Mon, 10/03/2011 - 1:00 pm

Upon walking into Music Hall of Williamsburg, it was easy to tell what kind of audience this venue attracted. It was a veritable sea of flannel, with thick-rimmed glasses aplenty, and varying amounts of facial hair. These were the hipsters of Brooklyn, all of whom had come flocking, on a Monday night, no less, to see Liam Finn.

The show began with opening act Marques Toliver, who took to the small stage armed only with a violin and a voice so smooth it could be made of honey. And he caught a lot of flies with that honey, as he began his set with charming rapport and a truly unique sound. The classical sound of the violin blended, miraculously, into an R&B style, using only a kick drum and a stunning voice to complete the transformation. He left the stage with the crowd literally begging for more.

As the crowd began filling out, with even more flannel plugging holes in the standing room, the next act, The Generationals, began their set. With a five-man band comprised of drummer, bassist, guitarists, and keyboard, the Generationals were able to achieve a fresh sound from a seemingly old as time configuration. The double vocalists were perfect together, and although the music was electronically-driven from the keyboard, the band had a distinctly rock and roll sound. These guys will no doubt be giving similar bands like Foster the People a run for their money in the near future.

Liam Finn finally took the stage to a full house. He and his band did their own set up and sound check, due to a presence of instruments and sound systems that looked as though he and his band had invented them specifically for the show. Among piano, bass, 2 drum kits (one played by "[my] steed, Elroy" and the other played by Liam himself) and an electric harp, there was also what appeared to be an uncoiled symbol that later, percussionist and vocalist EJ, would play with a drum stick to make a truly haunting sound. Liam pumped up the audience while tuning with an air guitar rendition of Inside-Looking Out by The Animals as it played over the sound system. He opened the show with a very heavy, very rock and roll guitar riff as the band took the stage and joined in, setting the stage for the tone of the show and leading into I'll Be Lightning as the crowd cheered raucously. He played another old song before switching to Cold Feet, from his new recently released album entitled FOMO, and a clear crowd favorite. The new songs had a less heavy handed sound, an evolution from his earlier work and definitely a good direction to be moving toward. Switching to the piano for his next two songs, he played Neurotic World and Real Late, both new songs as well. He stayed with material from FOMO for a good part of the concert, but was still able to sneak in old favorites like Lead Balloon towards the end of the show. His performance style is that of a true rockstar, gyrating and jumping around the stage, sweat pouring off of him in buckets. It is refreshing and entertaining to see an artist really get into the music, and he had the audience captivated from the very first note. He and the band left the stage, before coming out to do a truly stunning encore, playing Jump Your Bones, This Place is Killing Me, and Gather to an awed audience who didn't want the night to end, so much so that they stood motionless, waiting for more, long after Liam and his band left the stage - truly rock and roll.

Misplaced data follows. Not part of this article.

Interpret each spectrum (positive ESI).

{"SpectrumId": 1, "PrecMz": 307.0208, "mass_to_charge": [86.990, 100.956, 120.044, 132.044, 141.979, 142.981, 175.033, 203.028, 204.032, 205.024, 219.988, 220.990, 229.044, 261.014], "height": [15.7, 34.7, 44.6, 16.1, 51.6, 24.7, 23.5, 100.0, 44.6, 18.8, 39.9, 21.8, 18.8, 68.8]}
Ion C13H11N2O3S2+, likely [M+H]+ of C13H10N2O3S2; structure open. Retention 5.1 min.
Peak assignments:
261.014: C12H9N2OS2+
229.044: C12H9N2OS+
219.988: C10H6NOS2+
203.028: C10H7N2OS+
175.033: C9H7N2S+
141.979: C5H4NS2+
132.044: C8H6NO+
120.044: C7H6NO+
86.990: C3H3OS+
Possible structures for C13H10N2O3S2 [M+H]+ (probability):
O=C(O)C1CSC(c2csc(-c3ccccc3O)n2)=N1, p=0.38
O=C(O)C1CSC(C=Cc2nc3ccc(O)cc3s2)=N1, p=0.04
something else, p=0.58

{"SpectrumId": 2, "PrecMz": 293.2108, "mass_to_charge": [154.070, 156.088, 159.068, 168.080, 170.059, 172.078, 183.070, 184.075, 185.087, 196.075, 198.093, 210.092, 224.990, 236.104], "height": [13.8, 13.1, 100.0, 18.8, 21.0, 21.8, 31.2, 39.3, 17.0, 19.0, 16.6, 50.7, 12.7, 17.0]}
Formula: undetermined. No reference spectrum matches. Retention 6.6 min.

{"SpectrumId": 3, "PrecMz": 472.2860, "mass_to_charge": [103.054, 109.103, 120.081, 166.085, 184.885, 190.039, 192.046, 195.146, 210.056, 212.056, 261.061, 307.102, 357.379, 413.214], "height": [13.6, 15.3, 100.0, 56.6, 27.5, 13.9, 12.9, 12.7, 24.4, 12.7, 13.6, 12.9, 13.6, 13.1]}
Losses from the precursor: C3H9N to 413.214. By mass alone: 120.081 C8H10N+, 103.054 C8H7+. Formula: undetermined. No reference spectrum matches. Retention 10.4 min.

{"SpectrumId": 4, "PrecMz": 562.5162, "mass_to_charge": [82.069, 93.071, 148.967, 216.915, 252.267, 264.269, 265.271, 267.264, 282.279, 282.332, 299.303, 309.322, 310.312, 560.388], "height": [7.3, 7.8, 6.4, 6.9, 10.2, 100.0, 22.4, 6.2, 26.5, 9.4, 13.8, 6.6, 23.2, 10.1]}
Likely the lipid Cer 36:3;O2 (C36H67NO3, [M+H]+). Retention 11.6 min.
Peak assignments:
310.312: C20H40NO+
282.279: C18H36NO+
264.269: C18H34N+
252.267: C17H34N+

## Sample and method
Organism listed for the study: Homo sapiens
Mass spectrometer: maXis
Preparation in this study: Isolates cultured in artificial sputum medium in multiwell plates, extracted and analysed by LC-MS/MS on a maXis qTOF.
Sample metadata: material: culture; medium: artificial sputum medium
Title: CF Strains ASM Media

Mon, 12/19/2011 - 4:48 am

The show began with opening act The Radical Dads, a trio that rocked Webster Hall with a big sound despite their lack of a bassist. With two guitarists and drummer, Robbie Guertin, who also played the keyboards in headlining act, Clap Your Hands Say Yeah, the Radical Dads achieved a sophisticated sound that drew on garage band rock and roll without being overwhelming or muddled. Their short set revved up the crowd, making way for the principal openers, Waters, to take the stage to a warm reception.

Waters, comprised of two guitarists, a bassist, and a drummer, opened with an acoustic song that grabbed the attention of the raucous crowd, immediately quieting the hall as everyone listened contently. Trading in the acoustic for a beat up old electric guitar, lead singer, Van Pierszalowski, went on to fire up the crowd with spirited vocals and a personality to match. The set list included fan favorites, Back to You and San Francisco, the latter of which, Van explained, was inspired by his hometown. The between song banter charmed the audience just as easily as their catchy beats and alternative style did. Continuing with hits from their debut album, Out With the Light, Waters carried on impressing the crowd in the fully packed Webster Hall, infusing an edge of true rock n' roll recklessness into their stage presence with jumping and gyrations that kept all entertained.

For their last song, all four band members jumped into the crowd, playing acoustic from within a circle of excited bystanders. Urging the crowd to sing along during the chorus, everyone from the floor to the balcony shouted "forever" along with the band through the duration of the song, a truly unifying moment. However, the lyrics of the verses were somewhat obscured by chatter, so the impromptu in-crowd performance might have been better received had a sound hook up been properly organized beforehand. Despite the reception to their rocky finale, Waters was cheered as they left the stage, leaving the crowd wanting more and thoroughly warmed up for headliners, Clap Your Hands Say Yeah.